2. Bigger ships may offload cargo to smaller ships (also called “transshipment”) at Texas ports, meaning we could see a higher volume of ships because of the additional cargo being transported. Moreover, these smaller ships may not be newer, cleaner-emitting ships.

More Solutions Available to Address Ship Emissions

The good news is that today, ports in Texas have more options to address ship emissions than they did in the past.

In addition to shorepower systems, which allow ships to “plug-in” to the electrical grid instead of running engines while at dock, there are now two emissions capture technologies that show some promise for capturing emissions of pollutants that are harmful to human health. These emission capture technologies operate by containing many of the emissions that directly affect human health (like nitrogen oxides and particulates) at the smokestack of a vessel while it continues to run its engines. This is a compromise, however, since fuel continues to be burned to run the vessel’s engines, so climate-polluting greenhouse gas pollution continues to be emitted.

Ten years ago there were few if any options for addressing ship emissions. Today, shorepower installations have been deployed (or planned) at ports and marine terminals around the country (including throughout California, Seattle/Tacoma, Halifax, and the planned installation at the Brooklyn Cruise Terminal at the Port Authority of New York/New Jersey), and new demonstrations of emissions capture technologies are being conducted.

Texas stands to benefit economically from the Panama Canal expansion, but these benefits should not happen at the cost of breathing clean air. EDF has called on lawmakers, as well as Texas ports, to make clean air projects a priority before, and we’ll continue to work to move these efforts forward.

In future blogs, we will share more about these promising technologies and how investments in these technologies could help reduce ship emissions at and around ports in Texas.

Also posted in Environment, Goods Movement, Houston, Panama Canal, Ports, Transportation| Read 4 Responses

Asthma in Texas

ChildAsthma(This post was written by Grace Tee Lewis, EDF’s Kravis Postdoctoral Science Fellow)

August in Texas is not for the weak of heart or lung.

As temperatures rise, so do levels of air pollutants such as ground-level ozone – better known as smog. For those with asthma, being outside on high ozone days can lead to asthma attacks. Children, older adults and people who work outside are the most susceptible.

In Texas, asthma affects roughly 1 in 13 adults and 1 in 11 children. In 2014, this represented 1.4 million Texans aged 18 years or older and 617,000 children according to the Texas Department of State Health Services.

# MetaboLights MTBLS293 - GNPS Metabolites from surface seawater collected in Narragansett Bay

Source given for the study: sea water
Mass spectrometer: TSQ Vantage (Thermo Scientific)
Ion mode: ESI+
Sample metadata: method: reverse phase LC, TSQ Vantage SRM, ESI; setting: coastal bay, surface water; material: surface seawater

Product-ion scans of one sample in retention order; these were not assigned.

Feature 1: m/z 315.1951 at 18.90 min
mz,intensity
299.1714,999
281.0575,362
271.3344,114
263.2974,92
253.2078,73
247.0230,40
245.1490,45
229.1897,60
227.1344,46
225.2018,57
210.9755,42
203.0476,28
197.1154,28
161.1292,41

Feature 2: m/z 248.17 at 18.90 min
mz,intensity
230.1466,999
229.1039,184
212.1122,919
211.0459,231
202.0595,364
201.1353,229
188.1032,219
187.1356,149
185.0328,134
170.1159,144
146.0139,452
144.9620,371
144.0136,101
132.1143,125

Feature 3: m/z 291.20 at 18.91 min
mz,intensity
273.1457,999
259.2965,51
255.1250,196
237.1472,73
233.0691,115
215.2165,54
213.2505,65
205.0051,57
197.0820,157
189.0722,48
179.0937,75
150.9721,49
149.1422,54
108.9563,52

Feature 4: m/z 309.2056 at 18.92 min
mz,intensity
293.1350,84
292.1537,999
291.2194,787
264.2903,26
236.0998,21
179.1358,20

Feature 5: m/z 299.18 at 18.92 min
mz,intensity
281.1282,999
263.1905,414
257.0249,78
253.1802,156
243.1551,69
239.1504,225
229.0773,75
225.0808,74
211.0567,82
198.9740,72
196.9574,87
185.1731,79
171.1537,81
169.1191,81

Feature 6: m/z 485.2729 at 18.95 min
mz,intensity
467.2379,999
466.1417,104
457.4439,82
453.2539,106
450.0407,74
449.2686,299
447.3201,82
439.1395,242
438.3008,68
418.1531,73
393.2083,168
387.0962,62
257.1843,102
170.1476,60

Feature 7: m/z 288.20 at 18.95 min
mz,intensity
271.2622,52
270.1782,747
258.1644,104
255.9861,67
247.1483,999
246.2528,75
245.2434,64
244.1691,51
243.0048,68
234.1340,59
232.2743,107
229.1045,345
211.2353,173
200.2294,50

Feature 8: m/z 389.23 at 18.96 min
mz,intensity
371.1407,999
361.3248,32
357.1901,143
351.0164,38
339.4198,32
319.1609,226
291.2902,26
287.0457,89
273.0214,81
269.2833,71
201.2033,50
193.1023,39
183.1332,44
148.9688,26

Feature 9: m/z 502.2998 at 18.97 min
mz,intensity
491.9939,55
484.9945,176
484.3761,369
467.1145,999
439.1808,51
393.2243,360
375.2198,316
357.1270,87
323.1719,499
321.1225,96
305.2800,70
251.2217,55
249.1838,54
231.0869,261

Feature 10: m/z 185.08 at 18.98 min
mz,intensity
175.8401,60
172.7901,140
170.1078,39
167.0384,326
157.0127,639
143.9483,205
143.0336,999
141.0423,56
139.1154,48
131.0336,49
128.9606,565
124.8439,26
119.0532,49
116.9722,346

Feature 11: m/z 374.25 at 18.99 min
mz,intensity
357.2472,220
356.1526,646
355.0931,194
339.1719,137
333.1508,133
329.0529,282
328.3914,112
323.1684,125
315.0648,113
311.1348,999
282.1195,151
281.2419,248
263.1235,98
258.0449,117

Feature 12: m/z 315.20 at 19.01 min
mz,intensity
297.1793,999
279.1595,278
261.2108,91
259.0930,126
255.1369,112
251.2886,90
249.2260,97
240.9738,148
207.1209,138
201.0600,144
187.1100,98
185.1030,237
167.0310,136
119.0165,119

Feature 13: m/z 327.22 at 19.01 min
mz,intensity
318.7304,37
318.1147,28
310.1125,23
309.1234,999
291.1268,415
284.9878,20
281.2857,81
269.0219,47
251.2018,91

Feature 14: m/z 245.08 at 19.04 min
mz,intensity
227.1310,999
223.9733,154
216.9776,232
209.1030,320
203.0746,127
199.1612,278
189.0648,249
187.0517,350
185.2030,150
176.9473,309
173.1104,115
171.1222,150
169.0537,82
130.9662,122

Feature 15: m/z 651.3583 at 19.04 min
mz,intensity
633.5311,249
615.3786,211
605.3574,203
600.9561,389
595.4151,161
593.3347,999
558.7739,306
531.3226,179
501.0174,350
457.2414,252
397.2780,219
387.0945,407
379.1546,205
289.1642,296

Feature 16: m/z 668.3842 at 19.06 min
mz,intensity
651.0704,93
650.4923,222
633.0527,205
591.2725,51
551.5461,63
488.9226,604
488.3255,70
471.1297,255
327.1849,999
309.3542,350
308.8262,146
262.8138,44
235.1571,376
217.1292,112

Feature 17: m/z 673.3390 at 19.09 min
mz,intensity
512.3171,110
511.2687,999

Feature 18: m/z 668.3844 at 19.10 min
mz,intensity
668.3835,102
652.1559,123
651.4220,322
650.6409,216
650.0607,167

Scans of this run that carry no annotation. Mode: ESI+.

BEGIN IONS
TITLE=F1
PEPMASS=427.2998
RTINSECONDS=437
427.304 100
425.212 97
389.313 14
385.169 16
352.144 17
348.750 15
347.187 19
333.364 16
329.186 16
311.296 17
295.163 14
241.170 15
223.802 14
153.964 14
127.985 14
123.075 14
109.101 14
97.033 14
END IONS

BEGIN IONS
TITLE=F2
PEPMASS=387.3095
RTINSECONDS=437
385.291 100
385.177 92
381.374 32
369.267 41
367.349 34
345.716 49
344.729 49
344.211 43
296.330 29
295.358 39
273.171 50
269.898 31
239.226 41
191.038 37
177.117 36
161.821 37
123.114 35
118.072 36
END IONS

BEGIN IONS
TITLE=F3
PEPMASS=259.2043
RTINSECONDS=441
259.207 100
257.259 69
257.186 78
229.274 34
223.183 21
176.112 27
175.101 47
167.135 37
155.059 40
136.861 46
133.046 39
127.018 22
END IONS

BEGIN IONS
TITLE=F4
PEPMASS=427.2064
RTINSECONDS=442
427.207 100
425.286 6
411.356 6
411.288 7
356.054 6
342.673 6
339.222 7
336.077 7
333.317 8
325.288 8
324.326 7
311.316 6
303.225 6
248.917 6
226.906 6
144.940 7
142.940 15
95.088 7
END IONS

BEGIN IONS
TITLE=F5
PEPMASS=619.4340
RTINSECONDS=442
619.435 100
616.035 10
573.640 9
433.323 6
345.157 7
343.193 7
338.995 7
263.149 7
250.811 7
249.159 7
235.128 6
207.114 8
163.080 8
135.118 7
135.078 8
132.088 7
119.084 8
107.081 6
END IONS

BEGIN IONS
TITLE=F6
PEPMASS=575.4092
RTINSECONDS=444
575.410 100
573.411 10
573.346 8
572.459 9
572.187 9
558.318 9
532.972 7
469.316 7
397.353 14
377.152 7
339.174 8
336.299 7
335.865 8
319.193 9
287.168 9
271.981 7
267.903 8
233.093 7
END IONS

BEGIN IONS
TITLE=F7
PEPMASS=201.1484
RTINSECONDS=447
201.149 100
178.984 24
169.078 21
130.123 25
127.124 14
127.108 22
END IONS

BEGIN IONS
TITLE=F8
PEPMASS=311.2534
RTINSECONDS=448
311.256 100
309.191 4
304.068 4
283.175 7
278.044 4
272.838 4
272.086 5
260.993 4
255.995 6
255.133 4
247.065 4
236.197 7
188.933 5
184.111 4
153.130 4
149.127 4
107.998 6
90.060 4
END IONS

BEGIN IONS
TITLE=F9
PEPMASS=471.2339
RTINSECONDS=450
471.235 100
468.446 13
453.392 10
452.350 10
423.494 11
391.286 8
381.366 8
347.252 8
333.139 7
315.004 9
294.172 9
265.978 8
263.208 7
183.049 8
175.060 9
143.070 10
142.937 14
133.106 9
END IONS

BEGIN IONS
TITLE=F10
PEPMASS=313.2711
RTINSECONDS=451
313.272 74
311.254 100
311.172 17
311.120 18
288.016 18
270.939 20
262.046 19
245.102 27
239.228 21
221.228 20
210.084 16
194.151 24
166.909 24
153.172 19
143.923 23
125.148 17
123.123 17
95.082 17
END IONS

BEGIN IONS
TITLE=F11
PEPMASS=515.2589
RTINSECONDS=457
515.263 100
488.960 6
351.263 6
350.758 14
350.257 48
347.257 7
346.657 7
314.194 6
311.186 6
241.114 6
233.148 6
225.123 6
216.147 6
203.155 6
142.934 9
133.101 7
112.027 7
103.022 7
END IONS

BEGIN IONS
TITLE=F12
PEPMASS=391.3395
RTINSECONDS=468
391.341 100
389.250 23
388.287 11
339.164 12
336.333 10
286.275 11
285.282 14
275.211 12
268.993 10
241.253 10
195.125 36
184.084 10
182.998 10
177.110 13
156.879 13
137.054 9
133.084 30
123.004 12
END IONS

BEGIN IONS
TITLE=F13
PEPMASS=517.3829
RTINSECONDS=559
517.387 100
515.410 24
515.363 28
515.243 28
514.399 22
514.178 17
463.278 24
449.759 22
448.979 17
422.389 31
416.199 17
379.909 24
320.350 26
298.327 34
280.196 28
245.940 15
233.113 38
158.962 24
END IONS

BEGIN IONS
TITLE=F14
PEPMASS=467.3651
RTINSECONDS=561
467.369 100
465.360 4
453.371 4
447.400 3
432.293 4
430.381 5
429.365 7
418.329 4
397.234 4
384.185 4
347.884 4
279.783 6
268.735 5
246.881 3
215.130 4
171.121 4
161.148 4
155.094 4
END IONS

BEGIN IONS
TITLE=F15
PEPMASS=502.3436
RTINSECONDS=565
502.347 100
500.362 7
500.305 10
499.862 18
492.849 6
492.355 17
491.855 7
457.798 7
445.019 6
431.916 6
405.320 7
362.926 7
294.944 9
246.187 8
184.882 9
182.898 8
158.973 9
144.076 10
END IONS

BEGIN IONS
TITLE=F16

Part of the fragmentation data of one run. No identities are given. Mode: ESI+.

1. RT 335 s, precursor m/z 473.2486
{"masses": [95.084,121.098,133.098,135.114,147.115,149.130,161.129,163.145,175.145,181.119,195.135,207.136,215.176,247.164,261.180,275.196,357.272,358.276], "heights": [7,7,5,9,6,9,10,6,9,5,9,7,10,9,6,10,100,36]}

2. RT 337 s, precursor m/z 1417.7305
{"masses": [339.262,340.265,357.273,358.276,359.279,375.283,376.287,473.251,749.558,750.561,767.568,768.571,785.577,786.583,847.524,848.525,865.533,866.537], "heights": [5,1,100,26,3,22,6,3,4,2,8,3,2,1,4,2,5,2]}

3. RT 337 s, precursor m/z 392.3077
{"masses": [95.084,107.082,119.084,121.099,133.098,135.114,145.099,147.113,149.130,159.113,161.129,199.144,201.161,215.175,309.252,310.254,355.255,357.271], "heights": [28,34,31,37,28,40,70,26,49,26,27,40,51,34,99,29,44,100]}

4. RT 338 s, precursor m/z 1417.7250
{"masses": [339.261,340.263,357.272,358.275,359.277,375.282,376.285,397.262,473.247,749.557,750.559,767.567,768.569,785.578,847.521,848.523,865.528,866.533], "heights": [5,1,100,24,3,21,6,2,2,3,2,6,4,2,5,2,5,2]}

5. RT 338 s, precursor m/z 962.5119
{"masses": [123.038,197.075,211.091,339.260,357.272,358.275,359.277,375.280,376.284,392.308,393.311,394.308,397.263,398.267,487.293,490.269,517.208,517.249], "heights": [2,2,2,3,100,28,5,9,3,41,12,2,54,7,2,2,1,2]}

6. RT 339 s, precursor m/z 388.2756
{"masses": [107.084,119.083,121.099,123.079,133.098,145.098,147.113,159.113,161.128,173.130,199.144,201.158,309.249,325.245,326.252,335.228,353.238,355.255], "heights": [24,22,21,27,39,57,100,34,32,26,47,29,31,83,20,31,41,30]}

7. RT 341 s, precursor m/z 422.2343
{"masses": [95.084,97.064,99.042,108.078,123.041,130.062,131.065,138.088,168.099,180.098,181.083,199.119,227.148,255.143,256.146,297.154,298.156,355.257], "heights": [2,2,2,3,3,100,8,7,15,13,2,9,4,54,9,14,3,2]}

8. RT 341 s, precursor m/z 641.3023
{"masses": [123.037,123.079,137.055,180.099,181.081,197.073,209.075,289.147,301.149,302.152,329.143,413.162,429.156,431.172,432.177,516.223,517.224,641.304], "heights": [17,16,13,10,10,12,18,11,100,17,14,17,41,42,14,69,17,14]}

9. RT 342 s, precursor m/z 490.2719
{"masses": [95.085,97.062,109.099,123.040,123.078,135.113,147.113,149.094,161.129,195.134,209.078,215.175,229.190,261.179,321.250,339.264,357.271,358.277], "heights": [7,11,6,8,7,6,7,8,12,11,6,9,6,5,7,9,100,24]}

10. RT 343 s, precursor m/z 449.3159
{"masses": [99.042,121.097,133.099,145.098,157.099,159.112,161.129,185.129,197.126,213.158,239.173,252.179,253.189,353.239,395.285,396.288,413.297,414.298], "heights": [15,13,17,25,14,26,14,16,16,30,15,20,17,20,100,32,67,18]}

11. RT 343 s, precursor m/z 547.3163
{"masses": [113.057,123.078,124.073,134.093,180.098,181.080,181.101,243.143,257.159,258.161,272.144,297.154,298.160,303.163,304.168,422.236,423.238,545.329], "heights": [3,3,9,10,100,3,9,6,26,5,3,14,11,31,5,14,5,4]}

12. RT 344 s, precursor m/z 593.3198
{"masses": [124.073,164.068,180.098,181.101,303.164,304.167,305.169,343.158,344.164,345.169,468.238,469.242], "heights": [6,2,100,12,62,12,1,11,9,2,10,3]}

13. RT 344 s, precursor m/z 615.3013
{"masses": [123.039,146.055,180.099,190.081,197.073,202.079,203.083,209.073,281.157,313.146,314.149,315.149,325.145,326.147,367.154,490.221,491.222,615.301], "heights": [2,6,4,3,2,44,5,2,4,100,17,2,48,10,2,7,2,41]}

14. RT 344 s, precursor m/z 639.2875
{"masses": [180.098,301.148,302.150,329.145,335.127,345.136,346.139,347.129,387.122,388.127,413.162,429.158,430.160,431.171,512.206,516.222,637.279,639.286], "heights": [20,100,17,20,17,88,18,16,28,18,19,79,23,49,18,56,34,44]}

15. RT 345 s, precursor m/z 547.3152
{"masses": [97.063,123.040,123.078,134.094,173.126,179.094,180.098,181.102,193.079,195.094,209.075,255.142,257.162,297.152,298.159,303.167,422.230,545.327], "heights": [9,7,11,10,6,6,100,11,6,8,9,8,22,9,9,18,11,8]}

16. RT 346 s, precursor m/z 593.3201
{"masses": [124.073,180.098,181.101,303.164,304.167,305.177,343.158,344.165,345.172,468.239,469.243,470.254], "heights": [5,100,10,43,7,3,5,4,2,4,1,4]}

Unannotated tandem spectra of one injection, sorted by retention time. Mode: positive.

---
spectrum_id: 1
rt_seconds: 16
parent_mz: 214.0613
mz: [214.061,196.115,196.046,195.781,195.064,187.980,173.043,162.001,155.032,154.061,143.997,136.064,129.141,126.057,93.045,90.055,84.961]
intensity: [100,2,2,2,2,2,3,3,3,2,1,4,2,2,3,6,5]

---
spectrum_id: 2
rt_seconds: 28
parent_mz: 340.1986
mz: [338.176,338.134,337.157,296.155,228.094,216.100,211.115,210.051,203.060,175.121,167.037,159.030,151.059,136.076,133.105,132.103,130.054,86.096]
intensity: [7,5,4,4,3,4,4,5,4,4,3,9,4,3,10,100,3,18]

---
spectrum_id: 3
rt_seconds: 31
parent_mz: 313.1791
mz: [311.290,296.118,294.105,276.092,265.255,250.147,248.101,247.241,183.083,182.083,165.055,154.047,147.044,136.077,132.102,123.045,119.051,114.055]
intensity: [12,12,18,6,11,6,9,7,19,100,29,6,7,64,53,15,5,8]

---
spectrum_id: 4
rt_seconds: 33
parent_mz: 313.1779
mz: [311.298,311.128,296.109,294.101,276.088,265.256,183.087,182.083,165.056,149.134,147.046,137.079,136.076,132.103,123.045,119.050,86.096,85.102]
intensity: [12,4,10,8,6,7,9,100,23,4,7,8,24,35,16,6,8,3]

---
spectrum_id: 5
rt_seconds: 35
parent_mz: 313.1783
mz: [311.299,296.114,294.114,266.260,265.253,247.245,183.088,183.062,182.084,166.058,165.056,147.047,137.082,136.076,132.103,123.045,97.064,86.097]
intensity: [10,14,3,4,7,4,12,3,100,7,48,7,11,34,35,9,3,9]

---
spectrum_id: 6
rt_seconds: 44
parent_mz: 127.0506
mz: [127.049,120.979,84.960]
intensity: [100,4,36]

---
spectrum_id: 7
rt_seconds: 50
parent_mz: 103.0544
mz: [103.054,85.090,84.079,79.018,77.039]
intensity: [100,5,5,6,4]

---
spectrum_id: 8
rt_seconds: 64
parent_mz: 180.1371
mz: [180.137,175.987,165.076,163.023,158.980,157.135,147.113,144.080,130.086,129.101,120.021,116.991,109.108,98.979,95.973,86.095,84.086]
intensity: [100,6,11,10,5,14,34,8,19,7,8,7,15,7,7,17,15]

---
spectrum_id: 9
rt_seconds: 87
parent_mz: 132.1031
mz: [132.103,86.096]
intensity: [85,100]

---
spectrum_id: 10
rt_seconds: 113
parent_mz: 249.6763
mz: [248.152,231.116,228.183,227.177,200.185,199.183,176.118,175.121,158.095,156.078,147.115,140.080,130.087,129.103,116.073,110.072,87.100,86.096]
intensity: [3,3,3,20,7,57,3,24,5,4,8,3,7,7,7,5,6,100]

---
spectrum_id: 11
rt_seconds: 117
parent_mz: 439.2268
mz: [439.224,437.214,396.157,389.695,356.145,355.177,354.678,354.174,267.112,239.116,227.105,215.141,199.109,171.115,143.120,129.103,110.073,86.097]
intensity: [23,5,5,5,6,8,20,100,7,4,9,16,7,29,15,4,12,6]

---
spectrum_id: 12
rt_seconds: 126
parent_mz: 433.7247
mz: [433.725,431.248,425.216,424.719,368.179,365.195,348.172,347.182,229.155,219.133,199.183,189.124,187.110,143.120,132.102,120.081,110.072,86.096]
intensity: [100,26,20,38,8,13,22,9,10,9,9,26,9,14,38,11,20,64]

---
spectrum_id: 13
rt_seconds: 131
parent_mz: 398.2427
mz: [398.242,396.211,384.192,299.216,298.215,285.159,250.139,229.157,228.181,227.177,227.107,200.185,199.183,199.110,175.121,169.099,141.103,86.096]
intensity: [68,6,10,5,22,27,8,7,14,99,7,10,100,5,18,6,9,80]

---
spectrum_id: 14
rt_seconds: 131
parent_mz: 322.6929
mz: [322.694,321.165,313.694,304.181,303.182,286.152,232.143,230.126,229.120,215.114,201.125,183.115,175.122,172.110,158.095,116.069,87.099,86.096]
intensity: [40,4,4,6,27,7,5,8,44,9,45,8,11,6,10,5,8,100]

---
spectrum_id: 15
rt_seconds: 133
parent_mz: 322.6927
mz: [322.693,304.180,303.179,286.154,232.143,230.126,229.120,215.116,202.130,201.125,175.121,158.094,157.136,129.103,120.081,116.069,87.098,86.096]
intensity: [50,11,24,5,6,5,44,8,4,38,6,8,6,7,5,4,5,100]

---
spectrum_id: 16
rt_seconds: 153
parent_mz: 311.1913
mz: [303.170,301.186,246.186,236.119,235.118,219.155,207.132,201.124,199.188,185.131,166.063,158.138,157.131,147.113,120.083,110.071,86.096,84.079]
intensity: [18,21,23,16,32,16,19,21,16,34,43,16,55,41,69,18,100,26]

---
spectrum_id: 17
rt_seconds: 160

Read More »

Also posted in Environmental Justice, Particulate Matter, Ports| Comments are closed

Environmental Injustices in the Air We Breathe

air-pollution-smoke-rising-from-plant-towerThis post originally appeared in La Voz de Esperanza.

For years now, San Antonio residents have endured unhealthy levels of ozone in the air we breathe. Yet, the city of San Antonio has narrowly avoided violating the US Environmental Protection Agency’s national ozone standards, designed to protect human health. But San Antonio will soon have to make changes to its approach to air quality.

In October of last year, the EPA, responding to the findings of recent health studies, lowered the maximum allowable ozone level. On April 8 of this year, San Antonio exceeded that threshold, which means our region is not meeting EPA’s ozone air quality standards.

This matters because ground-level ozone can affect our health and often has disproportionate impacts on racial and ethnic minorities. The good news is that there are lots of ways to reduce ozone. Read More »

Also posted in Environmental Justice, Natural gas, Ozone, Uncategorized| Comments are closed

Asthma Awareness Month – Show How You Care About the Air


May, which is well into ozone season in many regions in Texas, is also Asthma Awareness Month — an opportunity for the U.S. Environmental Protection Agency (EPA) and health partners to educate Americans on asthma health risks and prevention strategies.

Asthma is a condition in which inflamed airways make it difficult for a person to breathe, and smog may be a trigger for asthma attacks. According to the American Lung Association, almost 26 million Americans have asthma, including more than seven million children.

Asthma and other health issues such as lung disease are directly affected by air quality. Asthma Awareness Month is kicked off by Air Quality Awareness Week, a week that health officials use to spread awareness of the effects of air quality on human health. The week included celebrating champions of asthma education and prevention by announcing the winners of EPA’s National Leadership Awards in Asthma Management on May 3rd. These recipients have developed national models for effective asthma care. Read More »

Also posted in Environmental Protection Agency, Ozone| Read 1 Response